The Perceived Position of Moving Objects: Transcranial Magnetic Stimulation of Area MT+ Reduces the Flash-Lag Effect.

Department of Psychology, University of California Berkeley, Berkeley, CA 94720, USA.
Cerebral Cortex (Impact Factor: 8.31). 02/2012; DOI: 10.1093/cercor/bhs021
Source: PubMed

ABSTRACT How does the visual system assign the perceived position of a moving object? This question is surprisingly complex, since sluggish responses of photoreceptors and transmission delays along the visual pathway mean that visual cortex does not have immediate information about a moving object's position. In the flash-lag effect (FLE), a moving object is perceived ahead of an aligned flash. Psychophysical work on this illusion has inspired models for visual localization of moving objects. However, little is known about the underlying neural mechanisms. Here, we investigated the role of neural activity in areas MT+ and V1/V2 in localizing moving objects. Using short trains of repetitive Transcranial Magnetic Stimulation (TMS) or single pulses at different time points, we measured the influence of TMS on the perceived location of a moving object. We found that TMS delivered to MT+ significantly reduced the FLE; single pulse timings revealed a broad temporal tuning with maximum effect for TMS pulses, 200 ms after the flash. Stimulation of V1/V2 did not significantly influence perceived position. Our results demonstrate that area MT+ contributes to the perceptual localization of moving objects and is involved in the integration of position information over a long time window.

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    ABSTRACT: We employed audiovisual stream/bounce displays, in which two moving objects with crossing trajectories are more likely to be perceived as bouncing off, rather than streaming through, each other when a brief sound is presented at the coincidence of the two objects. However, Kawachi and Gyoba (Perception 35:1289-1294, 2006b) reported that the presence of an additional moving object near the two objects altered the perception of a bouncing event to that of a streaming event. In this study, we extended this finding and examined whether alteration of the event perception could be induced by the visual context, such as by occluded object motion near the stream/bounce display. The results demonstrated that even when the sound was presented, the continuous occluded motion strongly biased observers' percepts toward the streaming percept during a short occlusion interval (approximately 100 ms). In contrast, when the continuous occluded motion was disrupted by introducing a spatiotemporal gap in the motion trajectory or by removing occlusion cues such as deletion/accretion, the bias toward the streaming percept declined. Thus, we suggest that a representation of object motion generated under a limited occlusion interval interferes with audiovisual event perception.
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    ABSTRACT: In the flash-lag effect (FLE) and in representational momentum (RM), the represented position of a moving target is displaced in the direction of motion. Effects of numerous variables on the FLE and on RM are briefly considered. In many cases, variables appear to have the same effect on the FLE and on RM, and this is consistent with a hypothesis that displacements in the FLE and in RM result from overlapping or similar mechanisms. In other cases, variables initially appear to have different effects on the FLE and on RM, but accounts reconciling those apparent differences with a hypothesis of overlapping or similar mechanisms are suggested. Given that RM is simpler and accounts for a wider range of findings (i.e., RM involves a single stimulus rather than the relationship between two stimuli, RM accounts for displacement in absolute position of a single stimulus and for differences in relative position of two stimuli), it is suggested that (at least some cases of) the FLE might be a special case of RM in which the position of the target is assessed relative to the position of another stimulus (i.e., the flashed object) rather than relative to the actual position of the target.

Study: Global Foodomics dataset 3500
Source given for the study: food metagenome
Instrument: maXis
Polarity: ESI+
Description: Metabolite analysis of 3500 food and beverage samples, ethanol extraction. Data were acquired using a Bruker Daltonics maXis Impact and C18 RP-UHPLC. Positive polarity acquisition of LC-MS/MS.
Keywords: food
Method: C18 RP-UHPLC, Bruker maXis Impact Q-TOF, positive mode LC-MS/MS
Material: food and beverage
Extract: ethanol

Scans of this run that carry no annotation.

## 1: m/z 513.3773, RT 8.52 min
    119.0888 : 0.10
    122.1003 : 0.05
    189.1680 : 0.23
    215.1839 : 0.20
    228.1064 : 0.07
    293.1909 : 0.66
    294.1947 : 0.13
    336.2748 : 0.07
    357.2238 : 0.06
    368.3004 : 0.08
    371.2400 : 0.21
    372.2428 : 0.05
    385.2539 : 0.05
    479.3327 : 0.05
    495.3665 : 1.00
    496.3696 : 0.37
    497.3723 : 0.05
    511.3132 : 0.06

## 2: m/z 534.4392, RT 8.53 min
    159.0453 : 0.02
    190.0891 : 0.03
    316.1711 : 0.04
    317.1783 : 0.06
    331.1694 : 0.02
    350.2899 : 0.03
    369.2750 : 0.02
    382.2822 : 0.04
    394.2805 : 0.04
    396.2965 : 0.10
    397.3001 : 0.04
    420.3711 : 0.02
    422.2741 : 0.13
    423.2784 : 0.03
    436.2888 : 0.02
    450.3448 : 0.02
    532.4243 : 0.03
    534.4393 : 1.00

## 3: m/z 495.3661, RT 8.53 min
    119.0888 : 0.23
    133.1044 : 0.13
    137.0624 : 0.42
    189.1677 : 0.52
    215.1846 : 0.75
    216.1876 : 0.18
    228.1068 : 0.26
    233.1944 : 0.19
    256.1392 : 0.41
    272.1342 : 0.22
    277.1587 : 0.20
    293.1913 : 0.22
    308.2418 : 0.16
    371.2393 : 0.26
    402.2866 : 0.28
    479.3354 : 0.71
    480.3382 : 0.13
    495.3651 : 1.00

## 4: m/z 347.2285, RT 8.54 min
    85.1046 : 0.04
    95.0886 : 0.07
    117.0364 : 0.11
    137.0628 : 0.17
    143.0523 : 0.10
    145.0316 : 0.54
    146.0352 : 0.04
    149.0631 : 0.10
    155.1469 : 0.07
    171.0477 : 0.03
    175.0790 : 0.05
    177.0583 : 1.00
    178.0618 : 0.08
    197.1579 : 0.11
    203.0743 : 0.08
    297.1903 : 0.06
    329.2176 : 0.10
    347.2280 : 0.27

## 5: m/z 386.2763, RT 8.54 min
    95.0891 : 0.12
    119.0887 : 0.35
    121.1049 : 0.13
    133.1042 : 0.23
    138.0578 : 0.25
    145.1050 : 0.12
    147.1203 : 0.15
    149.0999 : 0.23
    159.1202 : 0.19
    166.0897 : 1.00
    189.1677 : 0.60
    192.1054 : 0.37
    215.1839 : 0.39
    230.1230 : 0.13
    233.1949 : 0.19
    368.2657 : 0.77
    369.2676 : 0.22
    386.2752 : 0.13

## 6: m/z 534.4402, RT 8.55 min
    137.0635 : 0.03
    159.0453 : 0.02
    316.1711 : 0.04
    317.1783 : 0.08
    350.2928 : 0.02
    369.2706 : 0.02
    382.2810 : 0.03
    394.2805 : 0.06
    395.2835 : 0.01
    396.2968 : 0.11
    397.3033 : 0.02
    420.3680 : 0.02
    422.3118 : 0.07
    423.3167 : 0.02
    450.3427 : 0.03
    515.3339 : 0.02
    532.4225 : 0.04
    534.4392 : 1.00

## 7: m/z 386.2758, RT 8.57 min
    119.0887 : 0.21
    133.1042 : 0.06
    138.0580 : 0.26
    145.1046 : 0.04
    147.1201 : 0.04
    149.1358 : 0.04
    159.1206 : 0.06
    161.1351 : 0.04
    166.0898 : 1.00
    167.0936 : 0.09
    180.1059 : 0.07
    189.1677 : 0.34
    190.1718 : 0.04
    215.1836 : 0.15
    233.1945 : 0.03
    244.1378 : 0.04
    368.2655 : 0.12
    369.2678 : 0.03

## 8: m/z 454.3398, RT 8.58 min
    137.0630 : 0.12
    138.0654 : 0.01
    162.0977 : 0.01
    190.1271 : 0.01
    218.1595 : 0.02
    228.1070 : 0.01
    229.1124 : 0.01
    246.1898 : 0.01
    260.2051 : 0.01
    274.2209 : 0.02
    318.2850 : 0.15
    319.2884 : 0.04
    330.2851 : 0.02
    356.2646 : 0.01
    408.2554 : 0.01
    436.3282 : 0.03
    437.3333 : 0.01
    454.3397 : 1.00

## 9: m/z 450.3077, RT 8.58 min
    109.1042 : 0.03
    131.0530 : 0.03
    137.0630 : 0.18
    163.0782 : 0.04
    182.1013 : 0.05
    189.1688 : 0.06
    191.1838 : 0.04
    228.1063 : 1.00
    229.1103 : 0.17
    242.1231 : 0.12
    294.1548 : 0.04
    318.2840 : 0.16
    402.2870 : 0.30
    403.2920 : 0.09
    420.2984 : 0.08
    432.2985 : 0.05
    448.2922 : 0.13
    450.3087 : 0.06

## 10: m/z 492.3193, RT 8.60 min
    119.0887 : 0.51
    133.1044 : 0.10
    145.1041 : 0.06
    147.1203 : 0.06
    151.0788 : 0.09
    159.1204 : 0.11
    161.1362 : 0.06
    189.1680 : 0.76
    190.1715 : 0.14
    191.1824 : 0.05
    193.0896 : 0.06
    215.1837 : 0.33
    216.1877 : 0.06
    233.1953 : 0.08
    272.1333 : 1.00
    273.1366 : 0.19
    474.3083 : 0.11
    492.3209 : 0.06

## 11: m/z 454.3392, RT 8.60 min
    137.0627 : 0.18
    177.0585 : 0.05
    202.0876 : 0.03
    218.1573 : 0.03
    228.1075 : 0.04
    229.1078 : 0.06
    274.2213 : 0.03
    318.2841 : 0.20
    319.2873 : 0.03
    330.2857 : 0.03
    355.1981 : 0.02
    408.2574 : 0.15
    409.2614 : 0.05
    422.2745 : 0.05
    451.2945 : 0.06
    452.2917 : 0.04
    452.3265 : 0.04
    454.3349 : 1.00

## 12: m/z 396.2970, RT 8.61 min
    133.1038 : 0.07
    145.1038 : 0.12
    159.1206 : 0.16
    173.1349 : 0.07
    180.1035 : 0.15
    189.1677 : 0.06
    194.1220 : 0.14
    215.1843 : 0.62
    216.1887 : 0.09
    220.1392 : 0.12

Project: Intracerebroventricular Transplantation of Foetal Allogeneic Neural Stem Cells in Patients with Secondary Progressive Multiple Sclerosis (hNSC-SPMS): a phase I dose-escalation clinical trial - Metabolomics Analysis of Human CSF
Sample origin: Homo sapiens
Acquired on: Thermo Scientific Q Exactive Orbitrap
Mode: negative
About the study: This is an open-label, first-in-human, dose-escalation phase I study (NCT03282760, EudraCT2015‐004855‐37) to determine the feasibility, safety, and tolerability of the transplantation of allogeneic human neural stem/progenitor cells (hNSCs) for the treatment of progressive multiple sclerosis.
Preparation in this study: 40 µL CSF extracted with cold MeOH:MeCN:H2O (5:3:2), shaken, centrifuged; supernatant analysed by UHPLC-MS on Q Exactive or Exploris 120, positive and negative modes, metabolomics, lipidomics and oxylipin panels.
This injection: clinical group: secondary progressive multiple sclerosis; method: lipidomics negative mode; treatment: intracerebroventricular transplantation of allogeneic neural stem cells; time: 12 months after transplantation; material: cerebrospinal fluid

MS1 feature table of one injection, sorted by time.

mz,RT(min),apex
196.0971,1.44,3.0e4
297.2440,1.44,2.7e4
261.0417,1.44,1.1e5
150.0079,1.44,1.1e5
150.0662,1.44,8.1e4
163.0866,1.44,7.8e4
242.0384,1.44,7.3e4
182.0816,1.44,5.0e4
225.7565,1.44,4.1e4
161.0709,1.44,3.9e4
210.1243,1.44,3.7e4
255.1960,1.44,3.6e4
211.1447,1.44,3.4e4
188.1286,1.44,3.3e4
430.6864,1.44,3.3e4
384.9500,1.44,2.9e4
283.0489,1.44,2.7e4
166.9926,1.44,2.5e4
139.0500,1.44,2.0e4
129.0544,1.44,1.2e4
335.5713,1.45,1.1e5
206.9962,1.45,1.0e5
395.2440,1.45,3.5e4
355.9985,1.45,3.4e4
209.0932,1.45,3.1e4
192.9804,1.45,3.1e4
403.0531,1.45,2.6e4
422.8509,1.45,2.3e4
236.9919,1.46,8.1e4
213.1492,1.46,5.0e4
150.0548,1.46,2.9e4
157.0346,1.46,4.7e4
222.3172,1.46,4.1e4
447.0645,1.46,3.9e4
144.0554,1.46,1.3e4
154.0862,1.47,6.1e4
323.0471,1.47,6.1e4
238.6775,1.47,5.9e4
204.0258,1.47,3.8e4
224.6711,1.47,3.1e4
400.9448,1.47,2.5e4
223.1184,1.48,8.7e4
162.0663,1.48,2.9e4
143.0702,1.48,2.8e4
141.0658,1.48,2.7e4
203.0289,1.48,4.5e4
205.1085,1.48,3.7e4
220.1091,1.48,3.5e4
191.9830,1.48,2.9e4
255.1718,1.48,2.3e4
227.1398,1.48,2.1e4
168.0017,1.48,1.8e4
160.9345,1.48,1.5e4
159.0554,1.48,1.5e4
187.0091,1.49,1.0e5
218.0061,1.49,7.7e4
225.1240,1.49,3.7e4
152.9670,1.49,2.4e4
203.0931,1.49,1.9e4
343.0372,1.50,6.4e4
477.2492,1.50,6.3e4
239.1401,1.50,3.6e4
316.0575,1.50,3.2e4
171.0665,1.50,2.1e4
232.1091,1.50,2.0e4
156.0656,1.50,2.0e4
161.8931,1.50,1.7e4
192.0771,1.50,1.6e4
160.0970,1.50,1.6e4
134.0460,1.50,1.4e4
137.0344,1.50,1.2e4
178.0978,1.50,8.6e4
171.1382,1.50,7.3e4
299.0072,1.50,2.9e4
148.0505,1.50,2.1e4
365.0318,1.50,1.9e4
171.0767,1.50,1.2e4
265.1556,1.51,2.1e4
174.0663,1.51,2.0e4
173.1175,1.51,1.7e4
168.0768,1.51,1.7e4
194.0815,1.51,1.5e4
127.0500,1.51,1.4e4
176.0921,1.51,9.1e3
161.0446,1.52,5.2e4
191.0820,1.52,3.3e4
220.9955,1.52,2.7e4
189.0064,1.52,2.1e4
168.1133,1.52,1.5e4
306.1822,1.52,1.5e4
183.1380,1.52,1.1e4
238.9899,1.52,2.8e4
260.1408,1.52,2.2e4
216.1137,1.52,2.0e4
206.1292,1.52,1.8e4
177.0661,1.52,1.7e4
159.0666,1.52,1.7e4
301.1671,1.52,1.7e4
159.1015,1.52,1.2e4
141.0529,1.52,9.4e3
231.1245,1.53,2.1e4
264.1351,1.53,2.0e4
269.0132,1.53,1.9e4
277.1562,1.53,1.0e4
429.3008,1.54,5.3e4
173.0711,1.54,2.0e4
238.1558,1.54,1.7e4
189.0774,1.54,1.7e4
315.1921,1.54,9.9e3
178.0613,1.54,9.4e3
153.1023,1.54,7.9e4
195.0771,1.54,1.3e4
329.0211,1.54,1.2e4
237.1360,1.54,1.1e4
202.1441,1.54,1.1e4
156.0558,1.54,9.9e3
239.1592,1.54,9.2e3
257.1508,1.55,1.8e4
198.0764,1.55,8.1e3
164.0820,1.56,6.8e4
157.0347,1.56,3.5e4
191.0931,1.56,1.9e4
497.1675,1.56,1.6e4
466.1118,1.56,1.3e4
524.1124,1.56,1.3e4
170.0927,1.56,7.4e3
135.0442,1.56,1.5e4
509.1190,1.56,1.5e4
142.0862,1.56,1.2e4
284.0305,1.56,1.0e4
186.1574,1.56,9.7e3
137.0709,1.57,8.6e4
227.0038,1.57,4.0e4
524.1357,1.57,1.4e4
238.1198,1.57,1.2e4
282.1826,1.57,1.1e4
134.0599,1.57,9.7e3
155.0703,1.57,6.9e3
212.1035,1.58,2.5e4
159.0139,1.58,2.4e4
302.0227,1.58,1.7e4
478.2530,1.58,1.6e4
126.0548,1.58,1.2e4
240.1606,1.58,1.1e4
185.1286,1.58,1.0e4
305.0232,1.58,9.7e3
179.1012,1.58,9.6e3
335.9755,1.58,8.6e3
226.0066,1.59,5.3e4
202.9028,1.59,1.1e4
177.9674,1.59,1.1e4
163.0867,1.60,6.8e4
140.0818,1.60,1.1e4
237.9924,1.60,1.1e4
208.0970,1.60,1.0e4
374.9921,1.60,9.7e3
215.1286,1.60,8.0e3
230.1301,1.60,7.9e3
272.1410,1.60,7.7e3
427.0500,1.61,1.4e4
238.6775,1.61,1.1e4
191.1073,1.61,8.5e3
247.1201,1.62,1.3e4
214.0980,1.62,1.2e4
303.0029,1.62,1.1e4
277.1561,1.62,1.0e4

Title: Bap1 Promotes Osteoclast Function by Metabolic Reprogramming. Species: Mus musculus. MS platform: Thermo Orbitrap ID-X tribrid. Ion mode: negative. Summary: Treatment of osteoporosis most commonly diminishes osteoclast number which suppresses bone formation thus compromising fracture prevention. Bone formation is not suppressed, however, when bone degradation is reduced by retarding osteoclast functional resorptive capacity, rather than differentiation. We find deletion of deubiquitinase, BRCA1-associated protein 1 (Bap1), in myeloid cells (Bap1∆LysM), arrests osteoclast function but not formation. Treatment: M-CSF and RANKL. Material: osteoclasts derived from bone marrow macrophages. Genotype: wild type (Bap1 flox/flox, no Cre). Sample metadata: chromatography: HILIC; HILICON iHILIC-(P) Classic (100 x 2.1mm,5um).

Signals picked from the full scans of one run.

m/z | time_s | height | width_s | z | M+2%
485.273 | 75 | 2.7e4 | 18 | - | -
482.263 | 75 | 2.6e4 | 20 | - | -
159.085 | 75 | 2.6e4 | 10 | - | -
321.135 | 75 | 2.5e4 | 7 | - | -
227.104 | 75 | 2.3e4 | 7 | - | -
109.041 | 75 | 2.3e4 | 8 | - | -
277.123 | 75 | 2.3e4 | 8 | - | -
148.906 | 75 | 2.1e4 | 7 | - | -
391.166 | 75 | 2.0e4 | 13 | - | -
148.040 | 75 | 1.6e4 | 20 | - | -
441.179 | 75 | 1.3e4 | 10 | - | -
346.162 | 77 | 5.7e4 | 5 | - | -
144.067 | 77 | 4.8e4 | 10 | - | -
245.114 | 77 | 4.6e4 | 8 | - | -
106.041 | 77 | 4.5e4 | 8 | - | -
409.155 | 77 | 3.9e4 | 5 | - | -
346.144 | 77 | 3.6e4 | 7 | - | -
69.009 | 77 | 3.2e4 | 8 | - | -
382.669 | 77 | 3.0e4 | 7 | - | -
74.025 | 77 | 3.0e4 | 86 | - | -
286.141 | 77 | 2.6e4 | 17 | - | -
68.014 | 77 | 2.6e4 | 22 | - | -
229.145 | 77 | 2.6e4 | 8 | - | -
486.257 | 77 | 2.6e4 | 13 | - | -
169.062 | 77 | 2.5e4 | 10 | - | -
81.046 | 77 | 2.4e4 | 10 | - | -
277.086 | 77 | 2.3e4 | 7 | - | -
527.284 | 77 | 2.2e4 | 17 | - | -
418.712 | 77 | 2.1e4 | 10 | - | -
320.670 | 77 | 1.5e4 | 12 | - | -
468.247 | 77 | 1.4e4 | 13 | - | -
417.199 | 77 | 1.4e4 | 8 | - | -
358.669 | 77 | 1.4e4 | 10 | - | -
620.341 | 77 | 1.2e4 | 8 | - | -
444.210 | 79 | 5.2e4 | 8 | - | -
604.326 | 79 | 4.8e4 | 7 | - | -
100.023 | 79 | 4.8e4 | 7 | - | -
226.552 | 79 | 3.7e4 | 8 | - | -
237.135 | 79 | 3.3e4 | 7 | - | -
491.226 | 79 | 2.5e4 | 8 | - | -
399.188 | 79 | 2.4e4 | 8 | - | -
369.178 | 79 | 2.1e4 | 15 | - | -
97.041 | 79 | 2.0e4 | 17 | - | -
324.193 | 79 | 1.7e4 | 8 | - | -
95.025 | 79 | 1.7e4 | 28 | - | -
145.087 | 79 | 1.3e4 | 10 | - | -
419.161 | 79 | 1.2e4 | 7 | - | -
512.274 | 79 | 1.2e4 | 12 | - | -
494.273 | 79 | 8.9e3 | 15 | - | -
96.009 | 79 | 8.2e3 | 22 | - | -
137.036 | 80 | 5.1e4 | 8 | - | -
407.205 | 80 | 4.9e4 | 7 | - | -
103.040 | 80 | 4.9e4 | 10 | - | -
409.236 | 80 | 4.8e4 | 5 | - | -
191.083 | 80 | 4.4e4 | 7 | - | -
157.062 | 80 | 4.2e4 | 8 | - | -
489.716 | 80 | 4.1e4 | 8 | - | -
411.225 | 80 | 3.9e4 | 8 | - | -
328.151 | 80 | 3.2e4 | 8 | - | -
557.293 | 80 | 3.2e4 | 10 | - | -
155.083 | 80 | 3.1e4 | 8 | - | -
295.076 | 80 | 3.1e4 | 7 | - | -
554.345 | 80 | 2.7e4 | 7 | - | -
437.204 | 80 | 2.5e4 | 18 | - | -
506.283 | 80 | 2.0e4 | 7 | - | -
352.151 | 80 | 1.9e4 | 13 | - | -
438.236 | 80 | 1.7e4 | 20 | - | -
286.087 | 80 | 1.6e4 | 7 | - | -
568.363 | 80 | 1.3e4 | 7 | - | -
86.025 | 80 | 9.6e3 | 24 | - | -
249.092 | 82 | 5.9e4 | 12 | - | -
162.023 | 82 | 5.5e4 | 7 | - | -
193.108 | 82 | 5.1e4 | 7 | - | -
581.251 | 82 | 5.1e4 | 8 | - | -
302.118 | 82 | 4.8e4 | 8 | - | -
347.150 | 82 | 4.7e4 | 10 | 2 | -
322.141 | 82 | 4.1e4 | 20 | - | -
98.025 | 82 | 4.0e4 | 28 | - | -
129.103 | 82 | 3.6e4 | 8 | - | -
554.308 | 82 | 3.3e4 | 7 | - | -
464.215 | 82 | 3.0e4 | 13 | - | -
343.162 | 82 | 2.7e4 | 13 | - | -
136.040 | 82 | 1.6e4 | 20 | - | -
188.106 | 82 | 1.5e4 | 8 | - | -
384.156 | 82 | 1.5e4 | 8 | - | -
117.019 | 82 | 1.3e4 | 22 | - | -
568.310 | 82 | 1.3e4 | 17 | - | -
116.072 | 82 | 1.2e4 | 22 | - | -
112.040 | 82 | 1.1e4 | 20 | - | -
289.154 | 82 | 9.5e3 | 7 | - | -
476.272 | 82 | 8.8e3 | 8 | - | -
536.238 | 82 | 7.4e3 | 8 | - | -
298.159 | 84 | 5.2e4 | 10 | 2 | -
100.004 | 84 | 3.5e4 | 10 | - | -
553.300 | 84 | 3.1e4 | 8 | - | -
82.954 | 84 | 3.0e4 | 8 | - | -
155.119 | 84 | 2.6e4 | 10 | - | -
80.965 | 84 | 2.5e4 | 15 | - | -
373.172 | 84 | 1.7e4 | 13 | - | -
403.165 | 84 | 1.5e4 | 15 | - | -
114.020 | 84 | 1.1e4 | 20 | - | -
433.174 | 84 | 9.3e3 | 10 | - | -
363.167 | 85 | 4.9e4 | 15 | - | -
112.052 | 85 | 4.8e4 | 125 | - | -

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    ABSTRACT: Emerging evidence suggests that items held in working memory (WM) might not all be in the same representational state. One item might be privileged over others, making it more accessible and thereby recalled with greater precision. Here, using transcranial magnetic stimulation (TMS), we provide causal evidence in human participants that items in WM are differentially susceptible to disruptive TMS, depending on their state, determined either by task relevance or serial position. Across two experiments, we applied TMS to area MT+ during the WM retention of two motion directions. In Experiment 1, we used an "incidental cue" to bring one of the two targets into a privileged state. In Experiment 2, we presented the targets sequentially so that the last item was in a privileged state by virtue of recency. In both experiments, recall precision of motion direction was differentially affected by TMS, depending on the state of the memory target at the time of disruption. Privileged items were recalled with less precision, whereas nonprivileged items were recalled with higher precision. Thus, only the privileged item was susceptible to disruptive TMS over MT+. By contrast, precision of the nonprivileged item improved either directly because of facilitation by TMS or indirectly through reduced interference from the privileged item. Our results provide a unique line of evidence, as revealed by TMS over a posterior sensory brain region, for at least two different states of item representation in WM.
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